September 23, 2021

Curtis Institute’s inaugural Young Alumni Fund grants go to 11 recent graduates  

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The Curtis Institute of Music in Philadelphia has announced the recipients of its inaugural Young Alumni Fund grants. The fund provides recent graduates of Curtis, who completed their studies in 2011 or later, with financial awards to remove barriers to their success as emerging performers and advance their personal artistic visions. Awards will support community and non-profit organizations founded by alumni, production of new commercial film and audio recordings, training in non-musical skills beneficial to the field of music, and general artistic development, such as audition travel, promotional materials, and instrument purchases. Many of the projects address challenges borne from the ongoing pandemic or give voice to historic or personal stories from people of color. The inaugural grantees are: Tessa Ellis (Trumpet ’17, Community Artist Fellow ’18), George Xiaoyuan Fu (Piano ’16), Joshua Halpern (Cello ’19), Natalie Helm (Cello ’11), Oliver Herbert (Cello ’19), Lyman McBride (Trombone ’18), Ashley Milanese (Voice ’15, Opera ’17, Opera ’18), Sonora Slocum (Flute ’11), Jahleel Smith (Bass Trombone ’18), Joshua Stewart (Voice ’09, Opera ’12), and Tania Villasuso (Clarinet ’19). Funding totaling $37,000 was distributed. Grantees also have access to professional guidance and support. More information is available here.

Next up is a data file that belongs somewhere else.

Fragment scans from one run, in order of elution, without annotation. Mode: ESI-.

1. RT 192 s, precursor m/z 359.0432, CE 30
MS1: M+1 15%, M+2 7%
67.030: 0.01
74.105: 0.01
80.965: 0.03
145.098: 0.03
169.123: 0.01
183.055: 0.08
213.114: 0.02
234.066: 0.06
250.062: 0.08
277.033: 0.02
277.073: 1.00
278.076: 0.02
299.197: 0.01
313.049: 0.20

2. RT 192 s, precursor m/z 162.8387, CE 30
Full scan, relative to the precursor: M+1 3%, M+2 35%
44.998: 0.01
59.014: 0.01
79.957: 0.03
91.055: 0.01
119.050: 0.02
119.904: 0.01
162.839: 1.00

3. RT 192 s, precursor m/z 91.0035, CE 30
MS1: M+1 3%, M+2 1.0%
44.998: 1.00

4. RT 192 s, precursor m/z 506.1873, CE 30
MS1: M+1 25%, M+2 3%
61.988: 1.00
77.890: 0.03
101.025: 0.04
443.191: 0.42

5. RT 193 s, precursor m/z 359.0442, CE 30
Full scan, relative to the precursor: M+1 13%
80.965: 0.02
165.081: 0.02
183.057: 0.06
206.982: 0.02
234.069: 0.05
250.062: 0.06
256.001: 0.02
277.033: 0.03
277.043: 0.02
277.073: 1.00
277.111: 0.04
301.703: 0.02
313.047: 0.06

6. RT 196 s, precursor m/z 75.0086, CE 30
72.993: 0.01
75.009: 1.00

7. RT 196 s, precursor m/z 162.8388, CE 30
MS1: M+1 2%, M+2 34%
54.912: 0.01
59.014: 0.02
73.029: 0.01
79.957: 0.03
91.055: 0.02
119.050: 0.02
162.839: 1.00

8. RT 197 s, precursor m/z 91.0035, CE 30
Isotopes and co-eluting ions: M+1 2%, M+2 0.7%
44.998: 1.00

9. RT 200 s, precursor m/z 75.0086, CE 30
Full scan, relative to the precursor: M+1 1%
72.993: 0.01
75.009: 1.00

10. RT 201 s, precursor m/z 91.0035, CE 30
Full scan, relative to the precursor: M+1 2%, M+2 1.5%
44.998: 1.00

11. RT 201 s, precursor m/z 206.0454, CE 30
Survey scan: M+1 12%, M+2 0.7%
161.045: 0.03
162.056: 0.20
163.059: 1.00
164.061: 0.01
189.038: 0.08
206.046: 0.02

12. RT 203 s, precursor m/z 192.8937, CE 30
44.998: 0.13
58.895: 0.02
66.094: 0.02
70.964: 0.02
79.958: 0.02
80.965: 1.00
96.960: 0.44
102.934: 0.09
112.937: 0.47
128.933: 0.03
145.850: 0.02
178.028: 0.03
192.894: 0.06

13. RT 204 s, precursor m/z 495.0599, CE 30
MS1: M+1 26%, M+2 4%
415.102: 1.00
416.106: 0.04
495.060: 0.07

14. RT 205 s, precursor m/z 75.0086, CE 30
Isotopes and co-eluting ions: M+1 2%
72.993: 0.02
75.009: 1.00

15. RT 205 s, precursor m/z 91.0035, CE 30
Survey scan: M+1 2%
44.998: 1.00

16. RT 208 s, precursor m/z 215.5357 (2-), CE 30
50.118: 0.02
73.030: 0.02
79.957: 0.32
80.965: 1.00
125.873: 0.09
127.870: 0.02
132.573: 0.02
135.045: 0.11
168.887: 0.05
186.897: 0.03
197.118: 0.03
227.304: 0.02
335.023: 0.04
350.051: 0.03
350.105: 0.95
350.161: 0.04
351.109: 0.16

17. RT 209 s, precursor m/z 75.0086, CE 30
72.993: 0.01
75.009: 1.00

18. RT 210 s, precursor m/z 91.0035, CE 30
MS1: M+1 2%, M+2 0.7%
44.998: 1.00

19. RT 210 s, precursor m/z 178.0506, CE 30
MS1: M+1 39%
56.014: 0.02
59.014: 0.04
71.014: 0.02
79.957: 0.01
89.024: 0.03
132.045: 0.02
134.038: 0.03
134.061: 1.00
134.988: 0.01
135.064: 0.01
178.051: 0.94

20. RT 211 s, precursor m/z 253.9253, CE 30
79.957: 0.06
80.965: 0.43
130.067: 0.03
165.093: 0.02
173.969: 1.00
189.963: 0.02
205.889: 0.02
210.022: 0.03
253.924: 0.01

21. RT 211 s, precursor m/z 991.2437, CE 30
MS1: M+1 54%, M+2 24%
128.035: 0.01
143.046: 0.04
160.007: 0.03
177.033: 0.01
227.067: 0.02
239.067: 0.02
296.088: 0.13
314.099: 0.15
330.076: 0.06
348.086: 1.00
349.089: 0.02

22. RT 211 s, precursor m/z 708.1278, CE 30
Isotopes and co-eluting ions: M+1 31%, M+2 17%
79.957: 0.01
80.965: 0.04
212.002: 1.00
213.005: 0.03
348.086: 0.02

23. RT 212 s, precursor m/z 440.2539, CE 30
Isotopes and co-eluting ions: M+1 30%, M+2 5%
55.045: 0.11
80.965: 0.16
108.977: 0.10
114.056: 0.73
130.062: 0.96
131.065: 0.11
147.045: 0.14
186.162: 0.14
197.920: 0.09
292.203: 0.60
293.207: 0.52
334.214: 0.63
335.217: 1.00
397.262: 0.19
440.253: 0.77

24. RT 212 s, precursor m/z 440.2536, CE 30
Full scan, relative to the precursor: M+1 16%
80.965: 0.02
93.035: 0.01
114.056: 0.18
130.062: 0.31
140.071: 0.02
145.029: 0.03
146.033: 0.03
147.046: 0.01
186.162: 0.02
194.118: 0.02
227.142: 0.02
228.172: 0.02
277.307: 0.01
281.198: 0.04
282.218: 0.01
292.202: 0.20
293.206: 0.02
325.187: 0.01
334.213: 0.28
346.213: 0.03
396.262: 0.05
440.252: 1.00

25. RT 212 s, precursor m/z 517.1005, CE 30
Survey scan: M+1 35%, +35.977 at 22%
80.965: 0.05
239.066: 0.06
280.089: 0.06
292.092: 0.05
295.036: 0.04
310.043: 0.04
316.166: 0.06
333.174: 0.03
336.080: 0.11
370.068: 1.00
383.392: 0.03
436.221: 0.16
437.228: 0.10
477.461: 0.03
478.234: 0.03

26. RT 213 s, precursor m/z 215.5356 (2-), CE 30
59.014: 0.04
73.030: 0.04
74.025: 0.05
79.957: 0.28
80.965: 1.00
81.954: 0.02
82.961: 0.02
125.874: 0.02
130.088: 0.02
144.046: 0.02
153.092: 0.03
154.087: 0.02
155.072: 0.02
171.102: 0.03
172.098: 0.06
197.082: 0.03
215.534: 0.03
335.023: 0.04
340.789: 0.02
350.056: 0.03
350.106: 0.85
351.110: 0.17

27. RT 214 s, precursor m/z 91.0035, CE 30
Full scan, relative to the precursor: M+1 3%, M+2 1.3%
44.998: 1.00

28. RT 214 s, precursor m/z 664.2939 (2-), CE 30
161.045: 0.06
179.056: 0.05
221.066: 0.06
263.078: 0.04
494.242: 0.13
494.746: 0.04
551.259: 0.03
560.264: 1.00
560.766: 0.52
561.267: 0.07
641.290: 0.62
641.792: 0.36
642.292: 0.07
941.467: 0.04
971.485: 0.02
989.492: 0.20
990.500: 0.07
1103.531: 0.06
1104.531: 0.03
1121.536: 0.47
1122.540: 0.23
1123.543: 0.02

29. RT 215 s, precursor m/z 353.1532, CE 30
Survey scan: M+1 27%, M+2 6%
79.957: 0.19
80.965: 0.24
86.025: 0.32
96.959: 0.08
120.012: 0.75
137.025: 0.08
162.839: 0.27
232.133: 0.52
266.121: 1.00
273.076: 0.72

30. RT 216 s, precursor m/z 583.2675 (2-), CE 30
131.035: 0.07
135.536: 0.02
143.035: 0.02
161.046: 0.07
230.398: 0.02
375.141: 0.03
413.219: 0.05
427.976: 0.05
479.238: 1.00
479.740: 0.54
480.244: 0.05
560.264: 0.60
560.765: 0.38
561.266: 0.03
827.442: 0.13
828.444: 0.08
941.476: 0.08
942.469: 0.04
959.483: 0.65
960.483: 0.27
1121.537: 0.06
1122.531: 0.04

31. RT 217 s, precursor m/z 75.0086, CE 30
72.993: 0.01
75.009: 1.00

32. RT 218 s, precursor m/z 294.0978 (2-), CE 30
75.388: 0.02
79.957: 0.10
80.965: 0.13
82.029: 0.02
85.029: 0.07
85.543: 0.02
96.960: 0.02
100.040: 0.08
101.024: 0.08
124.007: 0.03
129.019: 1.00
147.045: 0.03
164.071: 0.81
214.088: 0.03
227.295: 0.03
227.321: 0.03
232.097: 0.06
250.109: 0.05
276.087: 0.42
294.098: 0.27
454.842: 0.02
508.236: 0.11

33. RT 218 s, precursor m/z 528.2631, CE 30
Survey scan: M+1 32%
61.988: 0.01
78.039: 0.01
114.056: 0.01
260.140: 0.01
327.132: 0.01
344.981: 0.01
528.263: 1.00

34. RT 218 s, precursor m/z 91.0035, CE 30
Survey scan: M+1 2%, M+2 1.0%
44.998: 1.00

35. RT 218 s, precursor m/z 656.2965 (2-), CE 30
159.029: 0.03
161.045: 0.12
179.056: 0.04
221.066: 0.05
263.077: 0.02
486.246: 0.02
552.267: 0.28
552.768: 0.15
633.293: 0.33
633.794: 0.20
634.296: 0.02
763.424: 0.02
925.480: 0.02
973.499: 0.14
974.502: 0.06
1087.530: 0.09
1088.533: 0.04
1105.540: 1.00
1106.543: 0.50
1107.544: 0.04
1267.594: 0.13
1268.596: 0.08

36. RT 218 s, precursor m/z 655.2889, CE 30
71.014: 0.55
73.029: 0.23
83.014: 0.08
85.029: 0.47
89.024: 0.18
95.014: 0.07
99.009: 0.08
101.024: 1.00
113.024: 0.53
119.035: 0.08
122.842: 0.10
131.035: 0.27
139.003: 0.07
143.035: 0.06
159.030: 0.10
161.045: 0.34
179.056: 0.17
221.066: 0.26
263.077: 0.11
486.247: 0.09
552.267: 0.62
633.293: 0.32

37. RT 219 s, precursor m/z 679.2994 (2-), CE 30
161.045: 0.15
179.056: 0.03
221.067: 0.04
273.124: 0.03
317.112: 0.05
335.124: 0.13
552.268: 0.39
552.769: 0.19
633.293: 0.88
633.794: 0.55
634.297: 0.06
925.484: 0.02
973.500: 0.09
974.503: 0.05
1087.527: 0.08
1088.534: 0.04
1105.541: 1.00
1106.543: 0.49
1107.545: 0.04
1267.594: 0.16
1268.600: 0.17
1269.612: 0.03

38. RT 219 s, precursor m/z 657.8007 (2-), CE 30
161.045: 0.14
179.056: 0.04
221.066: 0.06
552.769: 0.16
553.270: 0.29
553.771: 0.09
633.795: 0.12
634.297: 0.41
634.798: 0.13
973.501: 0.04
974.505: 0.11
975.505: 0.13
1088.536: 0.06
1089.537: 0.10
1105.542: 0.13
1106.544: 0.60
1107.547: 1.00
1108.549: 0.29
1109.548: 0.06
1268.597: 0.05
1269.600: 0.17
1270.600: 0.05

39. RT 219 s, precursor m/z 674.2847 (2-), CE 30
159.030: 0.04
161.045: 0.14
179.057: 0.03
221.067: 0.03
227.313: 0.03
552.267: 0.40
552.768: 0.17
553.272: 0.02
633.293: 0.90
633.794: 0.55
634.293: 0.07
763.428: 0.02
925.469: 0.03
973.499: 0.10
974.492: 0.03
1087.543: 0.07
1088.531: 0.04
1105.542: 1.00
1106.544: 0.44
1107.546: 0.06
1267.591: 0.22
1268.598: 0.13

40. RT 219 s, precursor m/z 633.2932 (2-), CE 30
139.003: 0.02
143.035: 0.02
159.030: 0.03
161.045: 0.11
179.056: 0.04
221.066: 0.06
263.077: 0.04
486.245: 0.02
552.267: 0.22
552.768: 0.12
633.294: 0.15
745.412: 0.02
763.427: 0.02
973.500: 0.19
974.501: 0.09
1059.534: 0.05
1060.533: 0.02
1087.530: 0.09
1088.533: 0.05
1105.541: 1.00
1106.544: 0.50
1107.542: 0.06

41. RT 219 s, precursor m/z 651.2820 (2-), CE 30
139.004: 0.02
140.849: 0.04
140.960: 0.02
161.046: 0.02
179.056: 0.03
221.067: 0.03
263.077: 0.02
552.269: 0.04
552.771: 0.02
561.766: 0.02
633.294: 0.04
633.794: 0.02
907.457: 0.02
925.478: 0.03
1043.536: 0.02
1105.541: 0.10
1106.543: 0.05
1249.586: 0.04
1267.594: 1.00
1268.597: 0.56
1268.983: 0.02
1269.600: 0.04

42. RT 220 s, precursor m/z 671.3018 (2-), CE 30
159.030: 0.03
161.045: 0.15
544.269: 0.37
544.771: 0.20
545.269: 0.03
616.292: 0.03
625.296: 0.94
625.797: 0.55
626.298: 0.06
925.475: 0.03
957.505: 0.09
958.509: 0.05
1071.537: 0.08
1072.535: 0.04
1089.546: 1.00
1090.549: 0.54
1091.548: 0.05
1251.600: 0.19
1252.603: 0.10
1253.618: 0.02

September 23, 2021

Obituary: James Orent, Boston Pops violinist and substitute conductor, 67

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“Conducting orchestras through soaring symphonies and flying planes as a commercial pilot aren’t as different as you might think, James M. Orent believed,” writes Bryan Marquard in Monday’s (9/20) Boston Globe. “A frequent guest conductor of the Boston Pops, Mr. Orent died Aug. 25 of apparent sudden heart failure while relaxing on the ground after a skydiving jump, one of his favorite pastimes. He was 67 and lived in Nashua, N.H. Mr. Orent was ‘an invaluable resource to the Pops for over a quarter century,’ Pops conductor Keith Lockhart wrote in a tribute…. Calling Mr. Orent ‘an unofficial assistant conductor of the Pops,’ Lockhart wrote that … in 2003, when Lockhart had to rush to Boston for the early birth of his first child and Mr. Orent … was called upon to conduct…. ‘As always, Jim performed magnificently.’ … Orent [conducted] the Tanglewood Festival Chorus and [served] as music director of the Brockton Symphony Orchestra, the Newton Symphony Orchestra, and … other ensembles…. James Michael Orent was born in Boston … and graduated from … Amherst College, where he was awarded the Sundquist Prize for excellence in musical composition and performance. He also received a master’s degree from Yale University, and performed on a 1790 Helmer violin that formerly belonged to Emanuel Fiedler, the father of late Boston Pops conductor Arthur Fiedler.”